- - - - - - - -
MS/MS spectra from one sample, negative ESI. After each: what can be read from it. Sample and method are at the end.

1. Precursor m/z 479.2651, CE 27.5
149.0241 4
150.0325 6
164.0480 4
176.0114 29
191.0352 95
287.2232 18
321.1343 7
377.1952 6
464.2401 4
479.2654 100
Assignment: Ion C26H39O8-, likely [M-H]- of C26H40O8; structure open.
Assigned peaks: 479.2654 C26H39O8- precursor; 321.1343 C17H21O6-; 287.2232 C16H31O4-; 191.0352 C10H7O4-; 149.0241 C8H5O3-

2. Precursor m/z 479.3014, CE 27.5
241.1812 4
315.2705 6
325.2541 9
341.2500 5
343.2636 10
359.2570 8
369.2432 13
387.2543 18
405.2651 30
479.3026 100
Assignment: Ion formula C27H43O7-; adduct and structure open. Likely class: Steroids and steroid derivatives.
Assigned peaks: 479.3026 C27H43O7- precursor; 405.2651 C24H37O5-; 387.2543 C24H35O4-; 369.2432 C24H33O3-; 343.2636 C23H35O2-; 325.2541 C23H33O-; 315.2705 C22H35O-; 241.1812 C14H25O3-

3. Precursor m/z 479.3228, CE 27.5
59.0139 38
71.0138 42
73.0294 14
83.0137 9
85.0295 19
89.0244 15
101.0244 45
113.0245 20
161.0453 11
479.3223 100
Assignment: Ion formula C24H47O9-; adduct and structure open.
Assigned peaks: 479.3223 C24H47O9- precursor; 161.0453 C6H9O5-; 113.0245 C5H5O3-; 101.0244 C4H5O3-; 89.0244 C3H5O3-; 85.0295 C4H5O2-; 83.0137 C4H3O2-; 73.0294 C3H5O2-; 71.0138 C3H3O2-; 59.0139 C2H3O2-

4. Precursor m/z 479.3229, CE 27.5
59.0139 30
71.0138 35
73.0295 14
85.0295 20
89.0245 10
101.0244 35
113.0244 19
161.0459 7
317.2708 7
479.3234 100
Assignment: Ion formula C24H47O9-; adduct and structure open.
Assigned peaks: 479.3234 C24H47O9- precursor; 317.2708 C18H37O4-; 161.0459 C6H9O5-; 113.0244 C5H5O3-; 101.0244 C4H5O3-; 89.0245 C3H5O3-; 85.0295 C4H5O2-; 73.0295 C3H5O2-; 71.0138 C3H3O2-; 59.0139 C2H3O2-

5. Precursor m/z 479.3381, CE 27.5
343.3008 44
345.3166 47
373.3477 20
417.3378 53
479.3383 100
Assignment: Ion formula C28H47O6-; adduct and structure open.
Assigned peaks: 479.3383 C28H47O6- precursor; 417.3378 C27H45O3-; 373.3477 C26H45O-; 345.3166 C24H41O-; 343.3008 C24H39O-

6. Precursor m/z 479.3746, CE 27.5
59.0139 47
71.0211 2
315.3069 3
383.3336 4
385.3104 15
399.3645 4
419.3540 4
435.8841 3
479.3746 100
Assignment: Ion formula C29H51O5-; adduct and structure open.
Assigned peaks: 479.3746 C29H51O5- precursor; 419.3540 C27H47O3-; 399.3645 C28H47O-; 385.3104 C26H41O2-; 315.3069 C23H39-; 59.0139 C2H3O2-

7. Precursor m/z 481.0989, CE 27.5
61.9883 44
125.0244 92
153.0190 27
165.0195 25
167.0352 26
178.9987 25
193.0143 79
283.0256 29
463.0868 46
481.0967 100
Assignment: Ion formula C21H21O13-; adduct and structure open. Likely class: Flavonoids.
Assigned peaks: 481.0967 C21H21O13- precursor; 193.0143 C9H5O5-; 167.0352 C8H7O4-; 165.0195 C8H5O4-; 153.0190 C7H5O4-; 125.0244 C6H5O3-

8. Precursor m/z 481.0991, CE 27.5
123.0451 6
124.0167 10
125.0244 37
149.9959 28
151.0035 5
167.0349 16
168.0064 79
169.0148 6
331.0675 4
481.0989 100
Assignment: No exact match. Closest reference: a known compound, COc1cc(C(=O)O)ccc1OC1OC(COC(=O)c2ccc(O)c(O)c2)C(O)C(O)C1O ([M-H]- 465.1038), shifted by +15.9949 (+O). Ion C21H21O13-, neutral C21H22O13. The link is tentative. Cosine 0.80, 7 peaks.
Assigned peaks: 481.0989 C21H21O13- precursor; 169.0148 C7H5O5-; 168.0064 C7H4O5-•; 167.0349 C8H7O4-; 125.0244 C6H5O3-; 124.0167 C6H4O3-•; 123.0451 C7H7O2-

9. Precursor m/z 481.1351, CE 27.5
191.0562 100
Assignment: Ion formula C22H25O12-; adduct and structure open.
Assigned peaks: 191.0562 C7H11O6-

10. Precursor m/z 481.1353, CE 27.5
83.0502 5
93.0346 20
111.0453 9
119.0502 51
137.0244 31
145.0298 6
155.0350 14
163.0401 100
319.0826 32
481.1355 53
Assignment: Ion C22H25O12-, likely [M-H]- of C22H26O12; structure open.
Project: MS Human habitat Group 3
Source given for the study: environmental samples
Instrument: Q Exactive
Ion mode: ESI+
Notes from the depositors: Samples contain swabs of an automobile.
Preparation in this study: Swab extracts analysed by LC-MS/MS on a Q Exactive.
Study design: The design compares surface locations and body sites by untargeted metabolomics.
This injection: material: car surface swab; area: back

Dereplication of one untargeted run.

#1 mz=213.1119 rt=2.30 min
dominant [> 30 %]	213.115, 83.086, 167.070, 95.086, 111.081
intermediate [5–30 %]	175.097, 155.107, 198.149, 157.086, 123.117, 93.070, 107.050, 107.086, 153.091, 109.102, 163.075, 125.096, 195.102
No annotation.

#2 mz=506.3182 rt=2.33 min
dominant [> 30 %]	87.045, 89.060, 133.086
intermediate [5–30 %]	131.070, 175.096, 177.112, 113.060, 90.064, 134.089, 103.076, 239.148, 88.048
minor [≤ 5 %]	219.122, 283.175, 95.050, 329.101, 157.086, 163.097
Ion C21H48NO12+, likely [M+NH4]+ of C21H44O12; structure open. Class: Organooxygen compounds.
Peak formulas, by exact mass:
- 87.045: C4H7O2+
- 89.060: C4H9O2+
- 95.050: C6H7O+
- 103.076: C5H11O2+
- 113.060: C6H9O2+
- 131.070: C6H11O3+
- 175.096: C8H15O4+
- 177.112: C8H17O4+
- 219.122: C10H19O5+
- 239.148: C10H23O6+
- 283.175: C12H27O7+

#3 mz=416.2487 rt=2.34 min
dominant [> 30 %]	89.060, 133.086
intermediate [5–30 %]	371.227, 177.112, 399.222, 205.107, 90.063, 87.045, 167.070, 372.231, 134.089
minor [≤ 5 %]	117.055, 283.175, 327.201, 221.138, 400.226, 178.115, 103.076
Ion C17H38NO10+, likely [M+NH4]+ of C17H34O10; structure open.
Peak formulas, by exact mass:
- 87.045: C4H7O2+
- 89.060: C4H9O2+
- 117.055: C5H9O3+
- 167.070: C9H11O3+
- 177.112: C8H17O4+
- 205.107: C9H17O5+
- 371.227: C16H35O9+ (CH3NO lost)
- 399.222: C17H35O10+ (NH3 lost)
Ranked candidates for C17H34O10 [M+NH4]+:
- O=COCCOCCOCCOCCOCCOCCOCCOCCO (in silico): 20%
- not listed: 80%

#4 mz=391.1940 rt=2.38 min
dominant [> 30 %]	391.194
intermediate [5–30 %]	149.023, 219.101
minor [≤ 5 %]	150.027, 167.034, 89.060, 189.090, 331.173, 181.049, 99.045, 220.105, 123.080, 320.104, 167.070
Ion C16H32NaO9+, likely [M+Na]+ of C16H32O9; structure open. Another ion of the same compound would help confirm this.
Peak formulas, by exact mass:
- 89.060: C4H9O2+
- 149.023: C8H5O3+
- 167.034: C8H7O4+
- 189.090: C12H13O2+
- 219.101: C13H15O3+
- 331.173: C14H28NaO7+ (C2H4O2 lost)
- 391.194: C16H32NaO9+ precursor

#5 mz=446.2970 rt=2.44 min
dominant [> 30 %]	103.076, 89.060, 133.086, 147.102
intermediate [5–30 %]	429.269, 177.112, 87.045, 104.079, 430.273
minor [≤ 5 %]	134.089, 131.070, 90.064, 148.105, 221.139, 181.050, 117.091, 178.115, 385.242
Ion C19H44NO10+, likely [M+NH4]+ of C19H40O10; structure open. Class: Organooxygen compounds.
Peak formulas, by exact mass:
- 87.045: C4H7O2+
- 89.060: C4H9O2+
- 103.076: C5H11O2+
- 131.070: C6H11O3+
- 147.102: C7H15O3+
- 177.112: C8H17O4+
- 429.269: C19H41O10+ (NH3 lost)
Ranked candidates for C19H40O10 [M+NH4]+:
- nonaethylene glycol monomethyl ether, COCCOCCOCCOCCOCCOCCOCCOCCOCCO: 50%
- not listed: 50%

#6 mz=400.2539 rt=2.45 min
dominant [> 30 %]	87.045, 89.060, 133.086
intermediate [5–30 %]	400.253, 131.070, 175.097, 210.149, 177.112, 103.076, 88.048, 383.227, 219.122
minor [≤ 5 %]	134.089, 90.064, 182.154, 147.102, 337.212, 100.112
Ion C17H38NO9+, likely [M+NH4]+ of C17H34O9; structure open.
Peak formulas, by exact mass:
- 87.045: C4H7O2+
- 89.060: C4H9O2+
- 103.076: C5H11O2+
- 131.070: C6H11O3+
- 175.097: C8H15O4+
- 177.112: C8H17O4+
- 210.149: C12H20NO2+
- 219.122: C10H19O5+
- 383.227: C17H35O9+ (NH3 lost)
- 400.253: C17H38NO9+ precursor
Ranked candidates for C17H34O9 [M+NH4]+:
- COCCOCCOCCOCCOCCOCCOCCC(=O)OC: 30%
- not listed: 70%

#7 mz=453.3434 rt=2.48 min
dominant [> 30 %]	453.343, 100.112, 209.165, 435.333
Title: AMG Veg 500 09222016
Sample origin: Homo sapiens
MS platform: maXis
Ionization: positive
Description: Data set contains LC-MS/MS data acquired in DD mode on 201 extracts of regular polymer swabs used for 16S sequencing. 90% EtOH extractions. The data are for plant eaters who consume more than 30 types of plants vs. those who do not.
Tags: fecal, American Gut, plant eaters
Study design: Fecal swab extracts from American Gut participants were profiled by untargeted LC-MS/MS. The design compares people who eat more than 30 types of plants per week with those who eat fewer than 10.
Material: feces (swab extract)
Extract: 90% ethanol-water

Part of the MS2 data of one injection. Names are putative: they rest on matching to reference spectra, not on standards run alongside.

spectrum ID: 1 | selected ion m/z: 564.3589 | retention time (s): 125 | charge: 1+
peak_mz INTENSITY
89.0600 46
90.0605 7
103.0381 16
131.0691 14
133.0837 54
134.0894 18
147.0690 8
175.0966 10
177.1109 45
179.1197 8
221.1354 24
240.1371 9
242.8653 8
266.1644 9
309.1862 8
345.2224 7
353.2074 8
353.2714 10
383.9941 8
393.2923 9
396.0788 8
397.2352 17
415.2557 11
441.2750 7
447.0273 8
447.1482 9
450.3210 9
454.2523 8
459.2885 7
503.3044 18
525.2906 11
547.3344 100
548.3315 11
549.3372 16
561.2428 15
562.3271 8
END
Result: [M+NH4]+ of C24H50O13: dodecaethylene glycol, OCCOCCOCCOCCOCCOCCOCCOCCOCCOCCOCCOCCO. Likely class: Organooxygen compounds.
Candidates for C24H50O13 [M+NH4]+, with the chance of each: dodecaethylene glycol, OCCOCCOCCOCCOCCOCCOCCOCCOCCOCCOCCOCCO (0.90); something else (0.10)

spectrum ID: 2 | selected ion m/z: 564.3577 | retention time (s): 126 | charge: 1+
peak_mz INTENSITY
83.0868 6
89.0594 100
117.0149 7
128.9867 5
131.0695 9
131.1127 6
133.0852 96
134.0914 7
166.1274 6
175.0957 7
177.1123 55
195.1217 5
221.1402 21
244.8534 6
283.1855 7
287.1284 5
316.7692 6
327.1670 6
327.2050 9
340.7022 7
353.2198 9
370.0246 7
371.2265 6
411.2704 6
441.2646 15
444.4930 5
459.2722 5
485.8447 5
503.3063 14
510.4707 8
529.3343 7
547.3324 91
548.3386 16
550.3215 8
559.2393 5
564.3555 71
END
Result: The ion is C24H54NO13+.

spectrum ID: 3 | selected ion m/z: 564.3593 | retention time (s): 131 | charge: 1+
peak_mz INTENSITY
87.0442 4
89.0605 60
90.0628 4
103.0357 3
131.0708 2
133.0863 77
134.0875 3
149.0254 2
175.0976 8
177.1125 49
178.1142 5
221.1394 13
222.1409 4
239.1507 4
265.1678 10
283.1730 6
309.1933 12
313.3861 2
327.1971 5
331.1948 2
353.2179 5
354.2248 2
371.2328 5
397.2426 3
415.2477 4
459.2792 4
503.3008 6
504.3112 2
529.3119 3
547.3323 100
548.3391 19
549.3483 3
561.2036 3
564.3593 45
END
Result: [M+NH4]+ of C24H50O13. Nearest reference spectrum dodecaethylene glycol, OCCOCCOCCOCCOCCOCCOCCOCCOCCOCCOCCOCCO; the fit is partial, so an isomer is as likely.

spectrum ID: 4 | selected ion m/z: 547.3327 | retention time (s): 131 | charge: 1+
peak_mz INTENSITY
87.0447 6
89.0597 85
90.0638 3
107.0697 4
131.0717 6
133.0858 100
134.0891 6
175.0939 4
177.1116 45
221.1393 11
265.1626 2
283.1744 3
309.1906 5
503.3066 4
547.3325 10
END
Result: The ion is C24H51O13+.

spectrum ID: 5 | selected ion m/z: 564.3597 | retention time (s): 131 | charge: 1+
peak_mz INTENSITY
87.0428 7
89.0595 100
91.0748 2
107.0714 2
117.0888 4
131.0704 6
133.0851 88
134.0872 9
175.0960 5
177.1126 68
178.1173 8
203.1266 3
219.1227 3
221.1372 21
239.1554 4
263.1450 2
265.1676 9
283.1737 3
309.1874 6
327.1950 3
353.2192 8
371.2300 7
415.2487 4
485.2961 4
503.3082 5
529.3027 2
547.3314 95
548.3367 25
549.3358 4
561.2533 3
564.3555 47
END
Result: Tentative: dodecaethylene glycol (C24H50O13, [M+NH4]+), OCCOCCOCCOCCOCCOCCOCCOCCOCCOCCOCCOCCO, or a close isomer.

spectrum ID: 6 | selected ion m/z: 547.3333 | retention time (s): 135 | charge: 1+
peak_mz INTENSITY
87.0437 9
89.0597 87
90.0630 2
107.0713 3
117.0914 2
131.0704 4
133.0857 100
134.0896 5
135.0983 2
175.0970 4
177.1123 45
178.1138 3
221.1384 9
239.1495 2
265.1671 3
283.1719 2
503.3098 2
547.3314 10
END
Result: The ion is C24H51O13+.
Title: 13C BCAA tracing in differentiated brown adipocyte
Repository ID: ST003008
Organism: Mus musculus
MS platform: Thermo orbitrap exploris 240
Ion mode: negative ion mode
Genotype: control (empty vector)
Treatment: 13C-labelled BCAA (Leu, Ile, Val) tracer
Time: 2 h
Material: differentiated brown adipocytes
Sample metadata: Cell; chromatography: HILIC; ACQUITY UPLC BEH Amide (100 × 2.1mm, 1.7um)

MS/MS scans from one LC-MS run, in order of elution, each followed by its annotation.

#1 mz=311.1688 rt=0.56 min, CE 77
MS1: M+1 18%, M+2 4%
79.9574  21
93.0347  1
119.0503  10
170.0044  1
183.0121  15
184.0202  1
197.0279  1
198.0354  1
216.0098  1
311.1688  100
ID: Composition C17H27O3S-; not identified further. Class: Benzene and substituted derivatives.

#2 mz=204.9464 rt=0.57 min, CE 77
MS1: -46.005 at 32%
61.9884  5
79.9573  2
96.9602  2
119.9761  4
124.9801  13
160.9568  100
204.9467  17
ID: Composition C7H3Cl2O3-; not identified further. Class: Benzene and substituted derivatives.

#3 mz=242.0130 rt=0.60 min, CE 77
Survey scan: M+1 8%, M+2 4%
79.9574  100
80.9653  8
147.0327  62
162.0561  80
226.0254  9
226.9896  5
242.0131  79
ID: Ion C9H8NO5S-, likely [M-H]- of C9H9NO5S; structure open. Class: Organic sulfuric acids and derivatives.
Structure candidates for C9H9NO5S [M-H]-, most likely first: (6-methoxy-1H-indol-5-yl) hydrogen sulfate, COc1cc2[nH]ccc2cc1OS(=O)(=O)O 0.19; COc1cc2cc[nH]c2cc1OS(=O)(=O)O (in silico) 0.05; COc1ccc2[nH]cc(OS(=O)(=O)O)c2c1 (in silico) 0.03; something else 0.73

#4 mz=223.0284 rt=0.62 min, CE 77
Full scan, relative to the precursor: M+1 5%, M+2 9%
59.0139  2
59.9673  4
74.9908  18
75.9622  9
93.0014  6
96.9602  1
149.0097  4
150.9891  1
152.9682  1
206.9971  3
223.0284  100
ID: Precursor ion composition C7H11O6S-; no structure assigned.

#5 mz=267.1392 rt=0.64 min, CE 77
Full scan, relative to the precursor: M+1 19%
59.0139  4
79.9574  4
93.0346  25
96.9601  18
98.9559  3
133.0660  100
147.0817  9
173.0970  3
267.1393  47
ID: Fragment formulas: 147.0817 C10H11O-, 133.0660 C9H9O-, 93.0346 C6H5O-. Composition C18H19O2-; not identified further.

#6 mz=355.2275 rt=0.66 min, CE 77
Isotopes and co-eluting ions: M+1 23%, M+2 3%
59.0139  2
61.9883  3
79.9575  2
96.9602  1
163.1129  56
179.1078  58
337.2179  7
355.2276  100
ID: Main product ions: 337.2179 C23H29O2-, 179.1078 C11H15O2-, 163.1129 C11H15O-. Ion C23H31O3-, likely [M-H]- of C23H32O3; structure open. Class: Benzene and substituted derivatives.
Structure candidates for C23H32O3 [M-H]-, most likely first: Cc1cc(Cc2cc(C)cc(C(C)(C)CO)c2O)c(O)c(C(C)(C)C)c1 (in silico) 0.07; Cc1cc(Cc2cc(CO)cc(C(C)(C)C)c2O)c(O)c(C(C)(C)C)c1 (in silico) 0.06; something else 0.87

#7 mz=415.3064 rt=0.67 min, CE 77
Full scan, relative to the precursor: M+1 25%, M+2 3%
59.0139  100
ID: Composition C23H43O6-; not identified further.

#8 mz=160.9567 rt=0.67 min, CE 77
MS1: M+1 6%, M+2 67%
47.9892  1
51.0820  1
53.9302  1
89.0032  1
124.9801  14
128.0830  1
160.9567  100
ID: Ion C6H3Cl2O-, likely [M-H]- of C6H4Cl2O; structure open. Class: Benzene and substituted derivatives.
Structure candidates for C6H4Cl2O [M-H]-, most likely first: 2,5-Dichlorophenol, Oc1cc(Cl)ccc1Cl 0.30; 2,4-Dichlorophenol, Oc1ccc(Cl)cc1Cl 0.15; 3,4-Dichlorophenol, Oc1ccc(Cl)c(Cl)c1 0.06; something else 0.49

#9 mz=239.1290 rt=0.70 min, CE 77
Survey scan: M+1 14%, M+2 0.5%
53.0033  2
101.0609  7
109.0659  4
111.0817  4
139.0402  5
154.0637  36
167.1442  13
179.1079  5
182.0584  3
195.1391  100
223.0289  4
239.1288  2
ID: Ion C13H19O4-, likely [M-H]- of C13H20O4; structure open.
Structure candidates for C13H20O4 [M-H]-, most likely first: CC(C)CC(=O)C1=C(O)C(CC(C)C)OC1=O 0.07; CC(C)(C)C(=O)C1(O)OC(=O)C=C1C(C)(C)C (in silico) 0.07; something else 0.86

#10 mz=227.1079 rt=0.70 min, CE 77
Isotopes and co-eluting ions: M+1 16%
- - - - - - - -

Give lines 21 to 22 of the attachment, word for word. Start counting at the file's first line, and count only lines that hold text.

359.2570 8
369.2432 13